'Relief' comes from the latin word for 'raise' (you can all thank Wikipedia for this), but in actuality, artists don't add to or raise the subject, but rather carve out the background.
At 15 years old, this fascinated me. Sometimes little or no chiseling was done on the actual subject and yet, somehow, a face, a figure or a scene emerged. As the background is dug out of the granite or sandstone or whatever, the characters stand out. They come to life.
I've been working on my synopsis and sent it to a friend who knew nothing of my book, it's premise, characters, etc. I just wanted to see if my synopsis made any sense to her at all. It didn't. She was lost. There was nothing to ground her and nothing that held my string of facts together.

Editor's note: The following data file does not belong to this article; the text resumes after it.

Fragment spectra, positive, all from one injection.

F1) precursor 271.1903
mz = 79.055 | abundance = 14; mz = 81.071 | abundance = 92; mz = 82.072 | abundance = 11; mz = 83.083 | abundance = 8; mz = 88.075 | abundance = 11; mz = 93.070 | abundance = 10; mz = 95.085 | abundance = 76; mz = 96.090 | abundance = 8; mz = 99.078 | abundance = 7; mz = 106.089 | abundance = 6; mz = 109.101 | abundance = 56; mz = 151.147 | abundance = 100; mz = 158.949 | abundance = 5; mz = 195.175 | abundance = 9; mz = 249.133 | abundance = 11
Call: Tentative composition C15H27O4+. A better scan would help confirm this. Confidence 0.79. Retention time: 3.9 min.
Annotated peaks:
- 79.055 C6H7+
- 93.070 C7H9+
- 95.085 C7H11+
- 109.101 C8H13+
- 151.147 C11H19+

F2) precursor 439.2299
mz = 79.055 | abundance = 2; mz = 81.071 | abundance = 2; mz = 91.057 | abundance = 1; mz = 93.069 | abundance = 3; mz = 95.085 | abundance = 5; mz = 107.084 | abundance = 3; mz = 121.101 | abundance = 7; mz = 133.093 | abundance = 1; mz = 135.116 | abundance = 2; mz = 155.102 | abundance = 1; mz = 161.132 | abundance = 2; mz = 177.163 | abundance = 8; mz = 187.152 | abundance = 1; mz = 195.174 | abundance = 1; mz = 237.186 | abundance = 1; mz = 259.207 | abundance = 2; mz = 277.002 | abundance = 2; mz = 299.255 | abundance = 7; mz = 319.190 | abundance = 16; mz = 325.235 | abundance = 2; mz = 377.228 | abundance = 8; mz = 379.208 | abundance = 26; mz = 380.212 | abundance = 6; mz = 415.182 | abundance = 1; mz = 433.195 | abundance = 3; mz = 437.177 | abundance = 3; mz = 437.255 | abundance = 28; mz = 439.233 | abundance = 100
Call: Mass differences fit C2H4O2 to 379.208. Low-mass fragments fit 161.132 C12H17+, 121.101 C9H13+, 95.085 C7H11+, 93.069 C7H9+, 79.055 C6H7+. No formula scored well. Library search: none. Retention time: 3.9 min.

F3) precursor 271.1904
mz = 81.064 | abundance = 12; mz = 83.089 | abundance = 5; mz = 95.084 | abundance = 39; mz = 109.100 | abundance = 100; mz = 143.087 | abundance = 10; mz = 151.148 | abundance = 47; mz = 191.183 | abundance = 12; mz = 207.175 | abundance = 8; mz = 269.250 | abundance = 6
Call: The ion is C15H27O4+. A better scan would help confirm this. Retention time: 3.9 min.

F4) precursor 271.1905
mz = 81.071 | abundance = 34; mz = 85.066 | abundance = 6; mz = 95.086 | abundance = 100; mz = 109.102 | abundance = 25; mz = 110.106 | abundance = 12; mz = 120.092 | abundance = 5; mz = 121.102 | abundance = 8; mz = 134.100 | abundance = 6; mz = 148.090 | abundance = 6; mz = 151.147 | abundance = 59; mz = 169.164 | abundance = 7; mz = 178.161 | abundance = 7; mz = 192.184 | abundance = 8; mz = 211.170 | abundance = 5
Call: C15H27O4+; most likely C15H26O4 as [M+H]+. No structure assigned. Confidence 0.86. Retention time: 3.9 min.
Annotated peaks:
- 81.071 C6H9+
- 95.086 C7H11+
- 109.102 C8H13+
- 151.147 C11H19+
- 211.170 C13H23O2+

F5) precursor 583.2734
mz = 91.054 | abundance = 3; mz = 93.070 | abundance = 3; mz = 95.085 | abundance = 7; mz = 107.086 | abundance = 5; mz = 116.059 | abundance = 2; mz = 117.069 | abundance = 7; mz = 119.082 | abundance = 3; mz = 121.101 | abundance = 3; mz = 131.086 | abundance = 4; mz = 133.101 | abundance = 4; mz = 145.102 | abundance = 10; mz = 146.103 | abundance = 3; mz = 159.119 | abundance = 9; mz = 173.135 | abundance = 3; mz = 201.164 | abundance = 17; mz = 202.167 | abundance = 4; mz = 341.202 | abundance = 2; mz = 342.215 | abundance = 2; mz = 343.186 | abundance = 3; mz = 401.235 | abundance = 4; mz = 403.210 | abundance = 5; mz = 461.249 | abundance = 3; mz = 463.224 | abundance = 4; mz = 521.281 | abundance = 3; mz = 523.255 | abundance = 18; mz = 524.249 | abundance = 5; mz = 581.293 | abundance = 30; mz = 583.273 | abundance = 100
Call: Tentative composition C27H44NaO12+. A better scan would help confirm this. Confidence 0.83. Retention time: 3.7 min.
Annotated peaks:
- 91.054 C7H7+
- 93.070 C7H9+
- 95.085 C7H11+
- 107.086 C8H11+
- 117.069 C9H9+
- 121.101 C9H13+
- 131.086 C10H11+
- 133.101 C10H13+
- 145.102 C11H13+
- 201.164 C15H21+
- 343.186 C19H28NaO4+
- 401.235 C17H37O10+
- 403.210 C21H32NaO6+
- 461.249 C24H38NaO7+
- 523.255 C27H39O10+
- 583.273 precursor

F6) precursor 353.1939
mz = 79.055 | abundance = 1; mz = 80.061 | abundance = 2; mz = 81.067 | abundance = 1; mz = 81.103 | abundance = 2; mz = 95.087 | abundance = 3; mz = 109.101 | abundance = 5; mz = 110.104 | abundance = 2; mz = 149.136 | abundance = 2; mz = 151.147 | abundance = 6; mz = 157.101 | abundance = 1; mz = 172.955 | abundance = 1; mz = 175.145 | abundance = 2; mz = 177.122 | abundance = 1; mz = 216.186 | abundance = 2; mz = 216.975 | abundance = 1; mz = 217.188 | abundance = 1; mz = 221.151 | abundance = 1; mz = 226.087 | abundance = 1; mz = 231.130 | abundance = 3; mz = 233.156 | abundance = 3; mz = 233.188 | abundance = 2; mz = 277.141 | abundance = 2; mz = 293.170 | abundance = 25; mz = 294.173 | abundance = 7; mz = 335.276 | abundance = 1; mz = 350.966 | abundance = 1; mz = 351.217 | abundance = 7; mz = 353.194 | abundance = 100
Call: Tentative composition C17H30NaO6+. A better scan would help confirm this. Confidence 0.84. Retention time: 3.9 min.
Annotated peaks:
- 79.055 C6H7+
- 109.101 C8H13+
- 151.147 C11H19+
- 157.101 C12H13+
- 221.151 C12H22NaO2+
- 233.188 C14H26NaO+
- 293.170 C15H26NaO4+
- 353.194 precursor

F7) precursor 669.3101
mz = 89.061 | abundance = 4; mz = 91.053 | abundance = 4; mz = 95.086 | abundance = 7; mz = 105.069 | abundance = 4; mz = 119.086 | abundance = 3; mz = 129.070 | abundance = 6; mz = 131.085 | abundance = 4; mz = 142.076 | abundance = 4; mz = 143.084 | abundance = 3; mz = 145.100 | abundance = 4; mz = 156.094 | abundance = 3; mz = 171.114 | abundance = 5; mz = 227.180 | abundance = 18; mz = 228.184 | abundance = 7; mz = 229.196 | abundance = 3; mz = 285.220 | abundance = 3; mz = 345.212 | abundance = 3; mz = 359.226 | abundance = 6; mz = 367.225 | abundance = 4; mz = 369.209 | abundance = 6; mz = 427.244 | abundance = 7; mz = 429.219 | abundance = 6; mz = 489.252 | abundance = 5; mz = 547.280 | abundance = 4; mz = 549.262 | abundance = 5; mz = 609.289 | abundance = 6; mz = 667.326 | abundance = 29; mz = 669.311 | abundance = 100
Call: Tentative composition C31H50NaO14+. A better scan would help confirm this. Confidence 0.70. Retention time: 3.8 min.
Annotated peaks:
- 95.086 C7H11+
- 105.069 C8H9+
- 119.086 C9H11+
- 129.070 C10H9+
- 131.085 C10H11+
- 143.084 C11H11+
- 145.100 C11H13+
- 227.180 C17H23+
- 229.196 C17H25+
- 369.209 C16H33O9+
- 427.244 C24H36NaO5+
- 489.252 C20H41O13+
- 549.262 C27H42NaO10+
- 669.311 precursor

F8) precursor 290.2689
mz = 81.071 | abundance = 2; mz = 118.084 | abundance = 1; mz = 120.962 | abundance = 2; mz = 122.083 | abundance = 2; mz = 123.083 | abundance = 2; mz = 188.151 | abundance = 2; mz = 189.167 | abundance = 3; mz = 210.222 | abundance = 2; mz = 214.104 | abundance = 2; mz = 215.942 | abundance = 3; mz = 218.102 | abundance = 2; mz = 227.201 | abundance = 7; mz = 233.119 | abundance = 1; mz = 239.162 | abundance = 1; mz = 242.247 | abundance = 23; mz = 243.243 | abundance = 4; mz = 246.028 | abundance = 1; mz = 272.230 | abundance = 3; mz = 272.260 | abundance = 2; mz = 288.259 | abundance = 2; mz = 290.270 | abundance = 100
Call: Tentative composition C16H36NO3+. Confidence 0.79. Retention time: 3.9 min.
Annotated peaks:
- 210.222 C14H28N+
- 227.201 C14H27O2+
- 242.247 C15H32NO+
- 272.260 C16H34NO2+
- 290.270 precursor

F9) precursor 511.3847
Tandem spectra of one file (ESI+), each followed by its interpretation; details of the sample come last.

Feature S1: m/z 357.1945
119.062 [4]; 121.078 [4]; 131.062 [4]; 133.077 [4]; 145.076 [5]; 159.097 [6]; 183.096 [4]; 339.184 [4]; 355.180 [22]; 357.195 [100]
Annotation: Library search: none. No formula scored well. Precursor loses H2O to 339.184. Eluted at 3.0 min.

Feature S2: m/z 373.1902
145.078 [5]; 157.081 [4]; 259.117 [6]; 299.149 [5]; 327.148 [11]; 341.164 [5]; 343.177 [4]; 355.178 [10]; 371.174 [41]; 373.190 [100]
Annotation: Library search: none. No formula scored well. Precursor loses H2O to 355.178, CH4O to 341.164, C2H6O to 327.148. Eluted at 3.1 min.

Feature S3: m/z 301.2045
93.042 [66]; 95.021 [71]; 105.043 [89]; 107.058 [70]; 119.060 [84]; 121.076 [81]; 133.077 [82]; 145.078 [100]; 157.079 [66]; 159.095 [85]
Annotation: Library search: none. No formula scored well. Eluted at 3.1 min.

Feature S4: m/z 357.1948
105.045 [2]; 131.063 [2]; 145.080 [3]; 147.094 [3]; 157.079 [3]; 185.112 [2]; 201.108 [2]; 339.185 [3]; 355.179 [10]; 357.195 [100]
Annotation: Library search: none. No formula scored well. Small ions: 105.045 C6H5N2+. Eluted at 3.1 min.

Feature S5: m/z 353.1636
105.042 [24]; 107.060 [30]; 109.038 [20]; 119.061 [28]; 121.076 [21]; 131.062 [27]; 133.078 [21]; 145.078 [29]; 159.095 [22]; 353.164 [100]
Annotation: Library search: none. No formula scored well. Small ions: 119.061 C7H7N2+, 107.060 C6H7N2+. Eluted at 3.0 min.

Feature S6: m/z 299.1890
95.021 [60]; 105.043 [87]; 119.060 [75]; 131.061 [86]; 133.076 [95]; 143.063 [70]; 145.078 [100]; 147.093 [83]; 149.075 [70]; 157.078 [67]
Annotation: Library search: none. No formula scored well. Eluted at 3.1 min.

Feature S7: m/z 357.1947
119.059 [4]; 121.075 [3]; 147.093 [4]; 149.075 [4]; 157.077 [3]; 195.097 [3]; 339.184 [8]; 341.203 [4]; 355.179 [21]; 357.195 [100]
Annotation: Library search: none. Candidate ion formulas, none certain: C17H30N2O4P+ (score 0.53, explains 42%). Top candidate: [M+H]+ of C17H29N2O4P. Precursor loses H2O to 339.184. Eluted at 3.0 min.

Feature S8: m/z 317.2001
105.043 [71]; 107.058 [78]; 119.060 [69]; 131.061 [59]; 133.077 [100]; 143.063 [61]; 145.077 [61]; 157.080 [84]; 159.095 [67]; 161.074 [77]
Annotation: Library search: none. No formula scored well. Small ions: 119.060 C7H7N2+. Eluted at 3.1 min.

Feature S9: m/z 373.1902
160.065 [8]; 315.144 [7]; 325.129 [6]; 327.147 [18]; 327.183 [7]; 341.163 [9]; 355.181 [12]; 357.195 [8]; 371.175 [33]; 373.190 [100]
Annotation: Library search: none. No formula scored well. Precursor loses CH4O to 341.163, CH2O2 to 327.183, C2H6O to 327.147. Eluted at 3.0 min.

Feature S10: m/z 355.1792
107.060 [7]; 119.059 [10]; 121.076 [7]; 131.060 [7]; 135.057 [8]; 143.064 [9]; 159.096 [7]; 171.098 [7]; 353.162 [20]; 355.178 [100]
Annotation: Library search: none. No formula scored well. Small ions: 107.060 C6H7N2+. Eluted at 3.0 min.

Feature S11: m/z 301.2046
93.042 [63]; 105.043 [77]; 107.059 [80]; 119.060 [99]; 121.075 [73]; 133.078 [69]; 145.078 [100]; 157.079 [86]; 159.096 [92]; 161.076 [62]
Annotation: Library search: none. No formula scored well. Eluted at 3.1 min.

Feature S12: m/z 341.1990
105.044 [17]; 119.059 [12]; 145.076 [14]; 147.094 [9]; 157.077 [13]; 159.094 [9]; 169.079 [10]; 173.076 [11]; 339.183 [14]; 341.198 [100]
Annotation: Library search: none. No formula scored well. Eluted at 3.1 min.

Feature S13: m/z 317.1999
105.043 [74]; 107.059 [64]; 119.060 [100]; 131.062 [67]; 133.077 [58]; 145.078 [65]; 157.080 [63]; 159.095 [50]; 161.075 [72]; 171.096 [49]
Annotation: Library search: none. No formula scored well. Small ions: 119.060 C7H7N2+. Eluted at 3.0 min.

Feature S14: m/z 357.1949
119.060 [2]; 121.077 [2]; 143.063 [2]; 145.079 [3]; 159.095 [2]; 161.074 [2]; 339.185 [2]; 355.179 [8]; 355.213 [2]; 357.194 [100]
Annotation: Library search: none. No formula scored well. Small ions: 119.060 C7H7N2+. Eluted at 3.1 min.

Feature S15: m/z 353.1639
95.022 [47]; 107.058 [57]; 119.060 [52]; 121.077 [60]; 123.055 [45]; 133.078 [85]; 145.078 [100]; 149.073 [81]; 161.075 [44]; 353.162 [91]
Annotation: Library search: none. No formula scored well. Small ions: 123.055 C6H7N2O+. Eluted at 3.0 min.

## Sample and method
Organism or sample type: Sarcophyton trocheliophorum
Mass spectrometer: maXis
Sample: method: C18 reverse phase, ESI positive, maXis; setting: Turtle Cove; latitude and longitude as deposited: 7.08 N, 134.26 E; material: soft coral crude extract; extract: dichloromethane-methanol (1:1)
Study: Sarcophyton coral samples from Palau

I asked her for suggestions. All she said was "background". She wanted me to carve out the setting. She wanted me to anchor my characters to a place or history. She didn't need much, just something to help her visualize an environment where my characters could come off the page and 'rise up'.
She had a great point. I added only two or three phrases indicating place, time, and circumstance, but that provided enough of a backdrop to support my characters and the series of events in my story.
Often sculptors use 'relief' sculpting because it provides strength and stability - especially at weak points in their sculpture, like the ankles, wrists, or neck. I think carving out a solid background, whether spacial or circumstantial, for our characters will strengthen those weak spots that we may find throughout our manuscripts.
So rather than trying to chisel out the details of our MC's, perhaps sculpting a deeper background might inspire them to rise to the surface all on their own. ???? Good luck fellow artists!